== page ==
Specialty medications: ePrescribing will be the prescription for success. Specialty medications will continue to be of intense interest by payers and providers as their costs and share of the nation’s drug spend continue to rise. The rise in biosimilars also will contribute to the focus on specialty meds. As a result, emphasis will be placed on using electronic prescribing (ePrescribing) and prior authorization (PA) to improve management of the prescribing and distribution processes of these medications and reduce the significant overhead costs associated with today’s paper/phone/fax processes.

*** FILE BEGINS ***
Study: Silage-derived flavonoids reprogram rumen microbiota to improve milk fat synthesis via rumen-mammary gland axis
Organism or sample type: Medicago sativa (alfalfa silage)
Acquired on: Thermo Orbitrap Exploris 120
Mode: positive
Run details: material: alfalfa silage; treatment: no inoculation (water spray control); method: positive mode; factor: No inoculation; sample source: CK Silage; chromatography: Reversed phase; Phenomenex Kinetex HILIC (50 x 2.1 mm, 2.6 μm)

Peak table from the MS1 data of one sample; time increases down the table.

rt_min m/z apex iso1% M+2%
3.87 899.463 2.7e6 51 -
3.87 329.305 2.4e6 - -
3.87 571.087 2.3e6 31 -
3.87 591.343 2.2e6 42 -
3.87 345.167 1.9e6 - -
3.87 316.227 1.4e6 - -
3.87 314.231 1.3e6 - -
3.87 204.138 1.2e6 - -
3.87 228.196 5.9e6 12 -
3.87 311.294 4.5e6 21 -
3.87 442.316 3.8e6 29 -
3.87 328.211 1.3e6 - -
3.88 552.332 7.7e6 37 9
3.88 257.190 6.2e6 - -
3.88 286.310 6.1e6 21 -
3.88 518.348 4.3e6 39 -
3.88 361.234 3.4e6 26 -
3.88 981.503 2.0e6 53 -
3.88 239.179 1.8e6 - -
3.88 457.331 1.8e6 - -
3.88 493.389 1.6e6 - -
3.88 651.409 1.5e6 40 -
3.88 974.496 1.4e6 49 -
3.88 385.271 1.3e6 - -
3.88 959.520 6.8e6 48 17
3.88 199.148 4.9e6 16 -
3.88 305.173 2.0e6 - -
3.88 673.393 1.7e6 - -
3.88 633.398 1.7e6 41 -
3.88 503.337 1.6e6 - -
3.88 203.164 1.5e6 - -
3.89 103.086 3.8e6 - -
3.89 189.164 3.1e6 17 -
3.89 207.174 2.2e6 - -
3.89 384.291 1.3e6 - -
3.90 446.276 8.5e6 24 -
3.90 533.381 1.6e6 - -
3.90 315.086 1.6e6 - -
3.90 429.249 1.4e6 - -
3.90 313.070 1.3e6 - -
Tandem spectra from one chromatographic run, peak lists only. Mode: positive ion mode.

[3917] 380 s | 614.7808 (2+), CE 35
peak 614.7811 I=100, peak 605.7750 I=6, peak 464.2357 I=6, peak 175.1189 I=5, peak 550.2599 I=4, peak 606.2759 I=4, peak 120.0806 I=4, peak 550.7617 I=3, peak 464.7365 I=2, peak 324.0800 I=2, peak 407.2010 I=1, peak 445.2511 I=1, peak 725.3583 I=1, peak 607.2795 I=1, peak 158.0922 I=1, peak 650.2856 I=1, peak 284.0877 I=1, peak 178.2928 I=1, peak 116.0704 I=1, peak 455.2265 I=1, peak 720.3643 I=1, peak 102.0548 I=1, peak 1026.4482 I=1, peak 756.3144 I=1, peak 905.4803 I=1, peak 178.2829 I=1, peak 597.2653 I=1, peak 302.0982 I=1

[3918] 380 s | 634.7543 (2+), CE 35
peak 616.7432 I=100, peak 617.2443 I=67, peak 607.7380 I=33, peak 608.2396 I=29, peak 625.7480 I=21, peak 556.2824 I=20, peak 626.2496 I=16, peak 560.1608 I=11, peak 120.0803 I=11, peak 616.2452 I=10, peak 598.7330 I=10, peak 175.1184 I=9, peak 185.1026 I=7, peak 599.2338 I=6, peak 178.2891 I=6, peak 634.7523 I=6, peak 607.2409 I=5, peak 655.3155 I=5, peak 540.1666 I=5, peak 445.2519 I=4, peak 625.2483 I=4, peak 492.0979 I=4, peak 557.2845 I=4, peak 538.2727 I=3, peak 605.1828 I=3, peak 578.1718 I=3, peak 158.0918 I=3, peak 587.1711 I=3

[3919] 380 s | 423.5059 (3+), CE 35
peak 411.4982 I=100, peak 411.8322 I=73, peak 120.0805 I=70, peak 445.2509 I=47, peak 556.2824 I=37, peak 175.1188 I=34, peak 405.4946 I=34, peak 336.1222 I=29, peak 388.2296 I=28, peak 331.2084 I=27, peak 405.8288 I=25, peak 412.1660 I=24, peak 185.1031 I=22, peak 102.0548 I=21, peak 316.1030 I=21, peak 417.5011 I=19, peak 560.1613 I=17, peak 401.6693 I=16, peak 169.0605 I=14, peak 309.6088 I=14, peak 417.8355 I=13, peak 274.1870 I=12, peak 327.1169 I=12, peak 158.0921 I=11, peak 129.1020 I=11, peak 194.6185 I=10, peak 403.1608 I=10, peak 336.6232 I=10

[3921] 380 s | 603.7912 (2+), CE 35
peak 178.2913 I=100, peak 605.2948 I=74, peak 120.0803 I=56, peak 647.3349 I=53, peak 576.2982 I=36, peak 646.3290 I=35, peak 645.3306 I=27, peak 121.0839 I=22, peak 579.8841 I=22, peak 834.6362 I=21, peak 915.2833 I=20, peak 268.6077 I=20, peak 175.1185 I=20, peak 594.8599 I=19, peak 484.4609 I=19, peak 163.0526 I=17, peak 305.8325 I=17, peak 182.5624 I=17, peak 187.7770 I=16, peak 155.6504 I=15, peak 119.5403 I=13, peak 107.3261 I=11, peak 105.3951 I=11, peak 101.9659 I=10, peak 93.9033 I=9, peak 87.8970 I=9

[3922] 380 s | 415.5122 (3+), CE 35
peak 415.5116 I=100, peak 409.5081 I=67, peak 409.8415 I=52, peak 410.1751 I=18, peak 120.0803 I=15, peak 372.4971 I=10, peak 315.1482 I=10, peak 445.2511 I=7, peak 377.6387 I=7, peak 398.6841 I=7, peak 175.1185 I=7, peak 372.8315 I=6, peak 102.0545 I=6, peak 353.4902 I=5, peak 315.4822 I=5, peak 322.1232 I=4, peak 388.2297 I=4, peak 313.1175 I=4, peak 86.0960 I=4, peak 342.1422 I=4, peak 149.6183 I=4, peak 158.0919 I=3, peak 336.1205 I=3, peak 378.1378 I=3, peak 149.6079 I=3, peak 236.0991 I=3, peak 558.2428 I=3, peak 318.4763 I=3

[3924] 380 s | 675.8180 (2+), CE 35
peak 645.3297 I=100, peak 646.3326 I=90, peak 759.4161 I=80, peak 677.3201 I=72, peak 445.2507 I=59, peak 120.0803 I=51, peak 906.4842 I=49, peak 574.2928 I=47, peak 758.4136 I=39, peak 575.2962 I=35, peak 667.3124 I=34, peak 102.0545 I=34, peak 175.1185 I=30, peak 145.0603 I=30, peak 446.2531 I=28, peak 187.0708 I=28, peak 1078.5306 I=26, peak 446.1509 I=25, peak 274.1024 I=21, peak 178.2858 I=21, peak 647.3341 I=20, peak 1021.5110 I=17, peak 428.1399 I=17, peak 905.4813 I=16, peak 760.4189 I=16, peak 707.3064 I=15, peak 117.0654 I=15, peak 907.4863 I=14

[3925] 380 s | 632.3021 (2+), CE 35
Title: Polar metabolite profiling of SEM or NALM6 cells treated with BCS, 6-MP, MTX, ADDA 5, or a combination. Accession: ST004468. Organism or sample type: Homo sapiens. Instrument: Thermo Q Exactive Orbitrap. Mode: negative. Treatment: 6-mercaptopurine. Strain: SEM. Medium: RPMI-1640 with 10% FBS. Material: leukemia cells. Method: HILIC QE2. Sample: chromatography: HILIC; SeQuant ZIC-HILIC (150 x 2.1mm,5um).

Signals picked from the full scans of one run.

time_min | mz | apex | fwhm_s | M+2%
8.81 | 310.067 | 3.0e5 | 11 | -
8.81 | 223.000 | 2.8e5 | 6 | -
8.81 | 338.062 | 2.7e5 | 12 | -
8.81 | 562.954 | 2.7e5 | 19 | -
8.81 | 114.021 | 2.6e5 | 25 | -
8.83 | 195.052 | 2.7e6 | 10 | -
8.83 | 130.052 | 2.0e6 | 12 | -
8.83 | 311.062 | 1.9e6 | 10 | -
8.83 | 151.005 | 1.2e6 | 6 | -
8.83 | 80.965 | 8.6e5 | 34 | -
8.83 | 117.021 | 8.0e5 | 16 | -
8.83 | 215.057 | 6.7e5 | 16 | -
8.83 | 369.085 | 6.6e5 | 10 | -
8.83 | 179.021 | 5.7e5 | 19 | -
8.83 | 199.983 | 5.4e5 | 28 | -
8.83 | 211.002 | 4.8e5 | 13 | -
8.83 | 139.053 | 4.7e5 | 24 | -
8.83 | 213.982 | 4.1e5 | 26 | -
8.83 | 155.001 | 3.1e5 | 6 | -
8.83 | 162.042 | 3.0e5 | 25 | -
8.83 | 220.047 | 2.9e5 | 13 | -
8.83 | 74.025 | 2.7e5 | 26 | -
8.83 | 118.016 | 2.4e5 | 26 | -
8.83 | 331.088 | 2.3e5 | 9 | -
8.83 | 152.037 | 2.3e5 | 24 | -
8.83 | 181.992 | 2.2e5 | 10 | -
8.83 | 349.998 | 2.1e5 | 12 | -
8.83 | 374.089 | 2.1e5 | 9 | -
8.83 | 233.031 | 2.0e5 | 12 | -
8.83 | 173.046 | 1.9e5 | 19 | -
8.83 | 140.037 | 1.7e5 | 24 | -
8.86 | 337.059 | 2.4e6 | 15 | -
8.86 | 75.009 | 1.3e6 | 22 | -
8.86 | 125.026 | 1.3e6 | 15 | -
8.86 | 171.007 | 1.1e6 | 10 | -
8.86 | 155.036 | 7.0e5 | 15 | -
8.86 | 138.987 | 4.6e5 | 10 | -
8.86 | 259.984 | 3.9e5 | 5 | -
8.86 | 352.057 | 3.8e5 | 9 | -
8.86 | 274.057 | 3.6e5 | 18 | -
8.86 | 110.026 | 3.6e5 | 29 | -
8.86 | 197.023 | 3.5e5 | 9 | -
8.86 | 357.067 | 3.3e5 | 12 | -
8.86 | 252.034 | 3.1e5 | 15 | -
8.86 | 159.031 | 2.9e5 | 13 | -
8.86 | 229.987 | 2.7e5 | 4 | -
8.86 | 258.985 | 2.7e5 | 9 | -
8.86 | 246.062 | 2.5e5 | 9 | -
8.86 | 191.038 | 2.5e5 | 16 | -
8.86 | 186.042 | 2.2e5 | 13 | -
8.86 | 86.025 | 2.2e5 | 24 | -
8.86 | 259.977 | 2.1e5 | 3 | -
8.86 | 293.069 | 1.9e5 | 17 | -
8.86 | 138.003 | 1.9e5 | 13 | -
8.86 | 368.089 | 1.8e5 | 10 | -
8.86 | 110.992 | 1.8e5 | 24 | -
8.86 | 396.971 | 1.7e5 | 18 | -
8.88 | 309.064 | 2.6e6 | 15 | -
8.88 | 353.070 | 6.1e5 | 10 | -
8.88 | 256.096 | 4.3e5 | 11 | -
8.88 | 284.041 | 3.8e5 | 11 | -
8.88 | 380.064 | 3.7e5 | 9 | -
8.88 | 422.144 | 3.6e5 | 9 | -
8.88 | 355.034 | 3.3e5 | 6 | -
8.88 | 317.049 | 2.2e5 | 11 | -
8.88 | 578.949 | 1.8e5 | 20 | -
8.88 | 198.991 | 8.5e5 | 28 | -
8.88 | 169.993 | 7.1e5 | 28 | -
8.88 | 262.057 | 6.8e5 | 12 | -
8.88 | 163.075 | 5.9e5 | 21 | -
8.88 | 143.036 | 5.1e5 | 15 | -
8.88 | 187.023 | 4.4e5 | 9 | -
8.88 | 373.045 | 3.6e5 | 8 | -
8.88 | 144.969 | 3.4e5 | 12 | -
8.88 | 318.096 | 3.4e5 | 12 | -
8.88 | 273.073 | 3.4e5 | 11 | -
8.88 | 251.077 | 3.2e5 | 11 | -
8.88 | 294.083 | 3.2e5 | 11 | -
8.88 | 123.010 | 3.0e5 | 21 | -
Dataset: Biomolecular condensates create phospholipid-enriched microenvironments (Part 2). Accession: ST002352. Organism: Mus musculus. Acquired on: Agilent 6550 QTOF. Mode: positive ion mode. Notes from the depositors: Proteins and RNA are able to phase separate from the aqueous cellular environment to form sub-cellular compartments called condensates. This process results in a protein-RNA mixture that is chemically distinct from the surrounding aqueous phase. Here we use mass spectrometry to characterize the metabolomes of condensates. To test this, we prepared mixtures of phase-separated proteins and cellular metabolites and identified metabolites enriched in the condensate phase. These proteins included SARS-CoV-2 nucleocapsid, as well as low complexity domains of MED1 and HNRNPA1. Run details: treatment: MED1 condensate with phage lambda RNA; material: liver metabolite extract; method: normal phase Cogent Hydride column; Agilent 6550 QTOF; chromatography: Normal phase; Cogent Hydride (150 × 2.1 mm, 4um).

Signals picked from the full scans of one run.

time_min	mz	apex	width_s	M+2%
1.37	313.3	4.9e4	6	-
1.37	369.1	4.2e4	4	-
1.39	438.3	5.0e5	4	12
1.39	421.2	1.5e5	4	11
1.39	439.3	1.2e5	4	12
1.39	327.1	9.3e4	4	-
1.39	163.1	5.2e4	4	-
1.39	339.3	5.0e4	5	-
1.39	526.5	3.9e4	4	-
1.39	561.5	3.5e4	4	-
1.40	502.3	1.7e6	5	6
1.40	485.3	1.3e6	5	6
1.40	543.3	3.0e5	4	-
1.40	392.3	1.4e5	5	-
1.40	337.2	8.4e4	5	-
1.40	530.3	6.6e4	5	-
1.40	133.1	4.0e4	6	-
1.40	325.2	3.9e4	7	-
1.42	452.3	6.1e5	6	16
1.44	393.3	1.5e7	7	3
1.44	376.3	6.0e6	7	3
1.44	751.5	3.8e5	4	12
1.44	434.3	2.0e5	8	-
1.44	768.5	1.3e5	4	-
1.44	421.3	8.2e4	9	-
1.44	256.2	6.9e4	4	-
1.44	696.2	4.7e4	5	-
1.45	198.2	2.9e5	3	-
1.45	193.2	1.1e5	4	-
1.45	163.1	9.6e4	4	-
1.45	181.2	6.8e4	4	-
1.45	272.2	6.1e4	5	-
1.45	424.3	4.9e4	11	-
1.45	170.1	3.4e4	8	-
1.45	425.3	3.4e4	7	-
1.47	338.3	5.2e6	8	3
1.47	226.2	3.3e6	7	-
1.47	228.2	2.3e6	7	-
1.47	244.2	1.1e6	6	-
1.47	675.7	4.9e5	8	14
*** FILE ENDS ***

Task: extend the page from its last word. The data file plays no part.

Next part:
In fact, ePrescribing of specialty medications is already in use today on a limited basis. One barrier to wider use of ePrescribing for specialty medications is that the data transmitted do not contain vital information—such as height, weight and PA approvals— needed by the specialty pharmacy. This means the pharmacy must request additional information from the prescriber and revert back to paper- and fax-based processes. The industry is aware of these gaps and will continue to work on filling them. Examples include the wider integration of electronic prior authorization (ePA) into EHRs and modification of the prescription transaction standard to accommodate this information. We will also see more robust integration of pharmacy and medical benefits, thus allowing plans to better track the usage of specialty drugs across beneficiaries. This will necessitate major changes in ePrescribing, standards and payer and pharmacy systems.